Neither the Knox nor the Gartenlaub case is controlling here upon the facts of this case. The Dowsett Company, Limited, was incorporated under the laws of the Republic of Hawaii on January 12, 1900, for a period of fifty years. It is now approaching the close of its corporate life. The purposes for which it was formed and in which it has engaged are to raise, purchase, sell and exchange livestock, and to purchase, sell, lease and rent and exchange real estate. At the time of incorporation the company owned some 4,000 head of cattle which it raised until such operation became unprofitable, when it gradually sold them and the increase thereof. It also then owned large areas of rural and urban real estate which it leased and rented over a course of many years. At irregular times, it sold parts of its real estate and had other parts wrested from it by condemnation proceedings in eminent domain. The frequently large sums of cash realized thereby were not as a rule reinvested by the company, but on several occasions, by successive legitimate reductions of recorded capital, large sums were reflected in capital surplus and distributed by "dividends" in cash to its stockholders. At one time, however, the company reinvested some of these proceeds and purchased other real estate in the State of California. At another, it distributed parts of its real estate to the stockholders by way of "dividends" in kind. The company still owns part of its original real estate and receives some income as rents and lease rentals from it. More than forty-eight years have elapsed and today the value of the residue of its real estate is apparently greater than that of its entire holdings on incorporation.
There is nothing in the corporate history of The Dowsett Company, Limited, since its incorporation on January 12, 1900, to indicate that its property was ever of a wasting, perishable or consumable nature, dealt with solely as a commodity, or was unproductive and held merely to be sold or liquidated. But there was at the time the trust instrument was executed on October 17, 1923, every indication that the settlor's investment in the corporation had been steadily increasing in value through natural increment brought about by lapse of time and changing conditions upon the corporate real estate after almost a quarter of a century of operations. The settlor in his capacity as an original stockholder and as an officer, therefore, had good reason to believe that the return on his investment had been likewise increasing and would proportionately increase thereafter. Consequently, it is reasonable to presume that the settlor anticipated such increase rather than that the investment would become worthless during the life of his widow so as to leave nothing in remainder to his daughter. There is thus no factual basis upon which to predicate the life beneficiary's theory and argument, nor one upon which a court may reasonably ascribe an intent on the part of the settlor to afford the life beneficiary "dividends" distributing corporate capital assets as a benefit to her at the expense of the remainderman.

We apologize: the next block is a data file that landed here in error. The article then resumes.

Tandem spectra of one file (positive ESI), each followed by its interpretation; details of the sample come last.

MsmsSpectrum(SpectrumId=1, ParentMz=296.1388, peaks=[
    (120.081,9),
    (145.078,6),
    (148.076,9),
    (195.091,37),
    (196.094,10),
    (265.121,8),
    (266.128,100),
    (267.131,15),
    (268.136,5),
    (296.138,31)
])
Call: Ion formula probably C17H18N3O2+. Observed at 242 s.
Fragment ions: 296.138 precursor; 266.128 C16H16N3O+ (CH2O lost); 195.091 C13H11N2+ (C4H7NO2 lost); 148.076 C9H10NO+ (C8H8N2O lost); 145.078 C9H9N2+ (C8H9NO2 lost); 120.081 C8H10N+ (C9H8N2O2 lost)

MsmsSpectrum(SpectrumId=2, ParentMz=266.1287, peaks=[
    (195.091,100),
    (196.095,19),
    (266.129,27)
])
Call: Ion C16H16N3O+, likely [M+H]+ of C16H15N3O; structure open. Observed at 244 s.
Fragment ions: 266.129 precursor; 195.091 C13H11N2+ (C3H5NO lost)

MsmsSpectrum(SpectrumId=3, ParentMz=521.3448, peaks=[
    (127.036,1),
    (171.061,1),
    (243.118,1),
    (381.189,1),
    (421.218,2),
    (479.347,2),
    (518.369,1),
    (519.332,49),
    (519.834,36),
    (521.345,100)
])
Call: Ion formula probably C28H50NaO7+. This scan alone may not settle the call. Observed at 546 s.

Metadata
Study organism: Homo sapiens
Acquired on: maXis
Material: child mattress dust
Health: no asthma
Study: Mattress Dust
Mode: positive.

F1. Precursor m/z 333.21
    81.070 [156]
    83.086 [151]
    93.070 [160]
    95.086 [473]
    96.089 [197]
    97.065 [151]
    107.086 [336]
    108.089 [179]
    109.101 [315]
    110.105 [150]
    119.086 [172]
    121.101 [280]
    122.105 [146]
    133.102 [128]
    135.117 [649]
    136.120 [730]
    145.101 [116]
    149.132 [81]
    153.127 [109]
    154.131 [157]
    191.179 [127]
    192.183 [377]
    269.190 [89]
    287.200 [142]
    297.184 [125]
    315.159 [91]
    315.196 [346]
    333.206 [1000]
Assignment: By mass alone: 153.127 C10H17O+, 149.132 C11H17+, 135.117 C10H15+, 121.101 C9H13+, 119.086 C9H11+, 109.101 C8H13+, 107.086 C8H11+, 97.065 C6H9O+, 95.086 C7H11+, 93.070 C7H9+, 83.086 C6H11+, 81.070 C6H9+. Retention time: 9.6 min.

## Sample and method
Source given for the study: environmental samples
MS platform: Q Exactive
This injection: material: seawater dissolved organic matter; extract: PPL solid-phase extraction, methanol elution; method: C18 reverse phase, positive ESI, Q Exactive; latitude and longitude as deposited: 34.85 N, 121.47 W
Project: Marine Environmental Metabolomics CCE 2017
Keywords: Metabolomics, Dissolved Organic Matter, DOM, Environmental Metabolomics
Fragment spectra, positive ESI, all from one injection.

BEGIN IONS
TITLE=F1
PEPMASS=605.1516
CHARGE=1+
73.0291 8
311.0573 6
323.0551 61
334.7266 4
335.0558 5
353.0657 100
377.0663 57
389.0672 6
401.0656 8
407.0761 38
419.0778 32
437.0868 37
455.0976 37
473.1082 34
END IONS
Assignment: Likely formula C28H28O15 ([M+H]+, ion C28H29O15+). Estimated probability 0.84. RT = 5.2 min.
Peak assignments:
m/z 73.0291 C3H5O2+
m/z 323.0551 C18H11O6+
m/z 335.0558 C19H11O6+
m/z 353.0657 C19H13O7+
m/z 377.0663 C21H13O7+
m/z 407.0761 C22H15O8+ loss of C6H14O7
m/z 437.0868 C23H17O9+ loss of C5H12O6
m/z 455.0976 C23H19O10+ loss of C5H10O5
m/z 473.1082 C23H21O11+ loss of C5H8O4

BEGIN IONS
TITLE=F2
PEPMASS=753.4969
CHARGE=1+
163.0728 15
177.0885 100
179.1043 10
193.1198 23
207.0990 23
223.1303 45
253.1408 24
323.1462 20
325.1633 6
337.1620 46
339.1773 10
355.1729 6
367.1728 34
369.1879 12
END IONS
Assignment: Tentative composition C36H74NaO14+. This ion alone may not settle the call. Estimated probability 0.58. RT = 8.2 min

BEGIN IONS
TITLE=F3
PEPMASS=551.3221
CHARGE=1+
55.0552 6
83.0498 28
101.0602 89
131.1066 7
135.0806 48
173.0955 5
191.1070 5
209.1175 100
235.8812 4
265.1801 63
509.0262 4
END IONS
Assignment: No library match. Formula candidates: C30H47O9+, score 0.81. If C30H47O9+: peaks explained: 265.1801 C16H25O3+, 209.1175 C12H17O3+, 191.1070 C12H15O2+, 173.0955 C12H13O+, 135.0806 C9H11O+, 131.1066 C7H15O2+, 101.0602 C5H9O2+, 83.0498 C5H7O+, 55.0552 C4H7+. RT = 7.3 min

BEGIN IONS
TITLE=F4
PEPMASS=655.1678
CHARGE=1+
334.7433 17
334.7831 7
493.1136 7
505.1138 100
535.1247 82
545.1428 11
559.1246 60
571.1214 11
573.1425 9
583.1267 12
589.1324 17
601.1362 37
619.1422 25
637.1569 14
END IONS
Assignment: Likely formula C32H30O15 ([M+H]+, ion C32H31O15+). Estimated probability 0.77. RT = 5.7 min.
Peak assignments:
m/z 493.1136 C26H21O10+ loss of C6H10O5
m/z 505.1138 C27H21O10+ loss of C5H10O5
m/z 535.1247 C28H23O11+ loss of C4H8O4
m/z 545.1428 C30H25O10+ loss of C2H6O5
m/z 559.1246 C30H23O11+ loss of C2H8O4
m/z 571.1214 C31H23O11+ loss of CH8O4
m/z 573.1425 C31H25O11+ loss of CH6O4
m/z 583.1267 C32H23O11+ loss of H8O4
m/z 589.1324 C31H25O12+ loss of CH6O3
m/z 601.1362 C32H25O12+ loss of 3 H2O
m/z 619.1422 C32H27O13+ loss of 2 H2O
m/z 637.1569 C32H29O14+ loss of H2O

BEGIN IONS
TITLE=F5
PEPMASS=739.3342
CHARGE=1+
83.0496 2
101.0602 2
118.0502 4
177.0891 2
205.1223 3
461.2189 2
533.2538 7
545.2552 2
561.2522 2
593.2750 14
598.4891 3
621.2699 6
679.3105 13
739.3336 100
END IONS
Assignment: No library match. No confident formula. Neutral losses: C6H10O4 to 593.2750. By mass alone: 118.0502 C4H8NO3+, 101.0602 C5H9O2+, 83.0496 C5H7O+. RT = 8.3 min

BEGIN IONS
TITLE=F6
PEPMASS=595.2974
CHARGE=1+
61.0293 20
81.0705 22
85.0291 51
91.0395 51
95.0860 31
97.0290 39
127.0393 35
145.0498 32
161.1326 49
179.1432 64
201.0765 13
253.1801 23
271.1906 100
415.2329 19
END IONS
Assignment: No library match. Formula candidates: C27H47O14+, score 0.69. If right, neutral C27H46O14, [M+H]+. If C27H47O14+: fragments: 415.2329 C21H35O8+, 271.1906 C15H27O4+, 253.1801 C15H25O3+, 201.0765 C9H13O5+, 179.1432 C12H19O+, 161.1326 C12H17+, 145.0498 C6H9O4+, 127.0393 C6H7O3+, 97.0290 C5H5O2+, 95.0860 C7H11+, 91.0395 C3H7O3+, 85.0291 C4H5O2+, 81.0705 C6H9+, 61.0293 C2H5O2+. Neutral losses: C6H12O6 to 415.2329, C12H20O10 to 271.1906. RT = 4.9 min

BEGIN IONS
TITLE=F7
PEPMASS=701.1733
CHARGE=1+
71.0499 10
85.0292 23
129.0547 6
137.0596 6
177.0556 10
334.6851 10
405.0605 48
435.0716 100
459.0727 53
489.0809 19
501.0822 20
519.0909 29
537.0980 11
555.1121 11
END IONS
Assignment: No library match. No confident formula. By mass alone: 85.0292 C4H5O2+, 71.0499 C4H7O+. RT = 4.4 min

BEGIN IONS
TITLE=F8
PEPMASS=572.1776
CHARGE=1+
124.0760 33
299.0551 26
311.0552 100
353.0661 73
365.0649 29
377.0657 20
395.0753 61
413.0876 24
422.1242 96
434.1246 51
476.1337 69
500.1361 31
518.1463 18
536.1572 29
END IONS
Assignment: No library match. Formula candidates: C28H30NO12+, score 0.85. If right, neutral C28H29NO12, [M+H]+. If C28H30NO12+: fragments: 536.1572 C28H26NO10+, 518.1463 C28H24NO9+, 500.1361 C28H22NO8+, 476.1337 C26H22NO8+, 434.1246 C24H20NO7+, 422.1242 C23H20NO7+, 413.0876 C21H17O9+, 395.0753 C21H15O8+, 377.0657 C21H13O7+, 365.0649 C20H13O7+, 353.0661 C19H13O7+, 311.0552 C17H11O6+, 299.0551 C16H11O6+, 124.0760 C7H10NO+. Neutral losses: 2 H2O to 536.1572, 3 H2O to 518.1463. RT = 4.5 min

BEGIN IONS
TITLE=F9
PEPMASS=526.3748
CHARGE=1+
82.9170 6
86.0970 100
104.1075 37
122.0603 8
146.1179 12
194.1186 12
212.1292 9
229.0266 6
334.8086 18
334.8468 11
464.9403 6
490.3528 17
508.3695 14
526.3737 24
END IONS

The paramount intent of the settlor, drawn from his trust instrument as a whole, is to provide for his widow during her life out of the income from his trust estate and for his daughter thereafter out of his estate free of trust and in fee simple. To effectuate that intent, the meaning of the word "income" must be given its ordinary meaning in contradistinction to the ordinary meaning of the word "capital," otherwise such an intent would be defeated by distributions to the life beneficiary of capital assets which would impair, if not destroy, the corpus of the trust to the ultimate injury of the remainderman. That such is the case is inferable from the circumstances that an able lawyer, versed in the meaning of words generally used in trusts, drew the settlor's trust instrument, the inference being that the word "income" was employed advisedly. It is further inferable from the context of that word in the trust instrument itself as "net income" to be paid from the trust estate "quarter yearly," the inference being that the settlor contemplated a corresponding regularity of receipts to the trust estate from his investments which is one of the concomitants of income in the ordinary sense of the word. Nor can the contrary be reasonably presumed that the settlor intended to include irregular disbursements of corporate capital assets to the trust estate from his investments within regular payments of income therefrom without manifesting such intent in clear and precise language. "Net income" used in this connection and context is not ambiguous but is to be ascertained by subtracting expenditures chargeable to income from receipts properly credited thereto. (See In re Clarke's Will, 204 Minn. 574, 284 N.W. 876.) The settlor's intent with respect thereto is therefore construed from the four corners of the trust instrument in conformity with the ordinary meaning of net income.
The trust instrument, so construed, entitles the life beneficiary during her life to the net earnings derived from the shares of capital stock held in trust but not to their capital gains or natural increment brought about by lapse of time and changing conditions upon corporate real estate, nor to a distribution of capital assets on sale or liquidation thereof. (See In re Clarke's Will, supra.) These capital gains, increment and assets were aliquot parts of corporate ownership which, when distributed to the trust, became aliquot parts of its corpus ownership on which, however, the life beneficiary is entitled to income therefrom as something produced by the corpus but which leaves such corpus intact. (See In re Dare's Estate, 196 Cal. 29, 235 P. 725; Hayes v. St. Louis Union Trust Co., 317 Mo. 1028, 298 S.W. 91; Pritchitt v. Nashville Trust Co., 96 Tenn. 472, 36 S.W. 1064; 130 A.L.R. 493, Anno.; 50 A.L.R. 375, Anno.)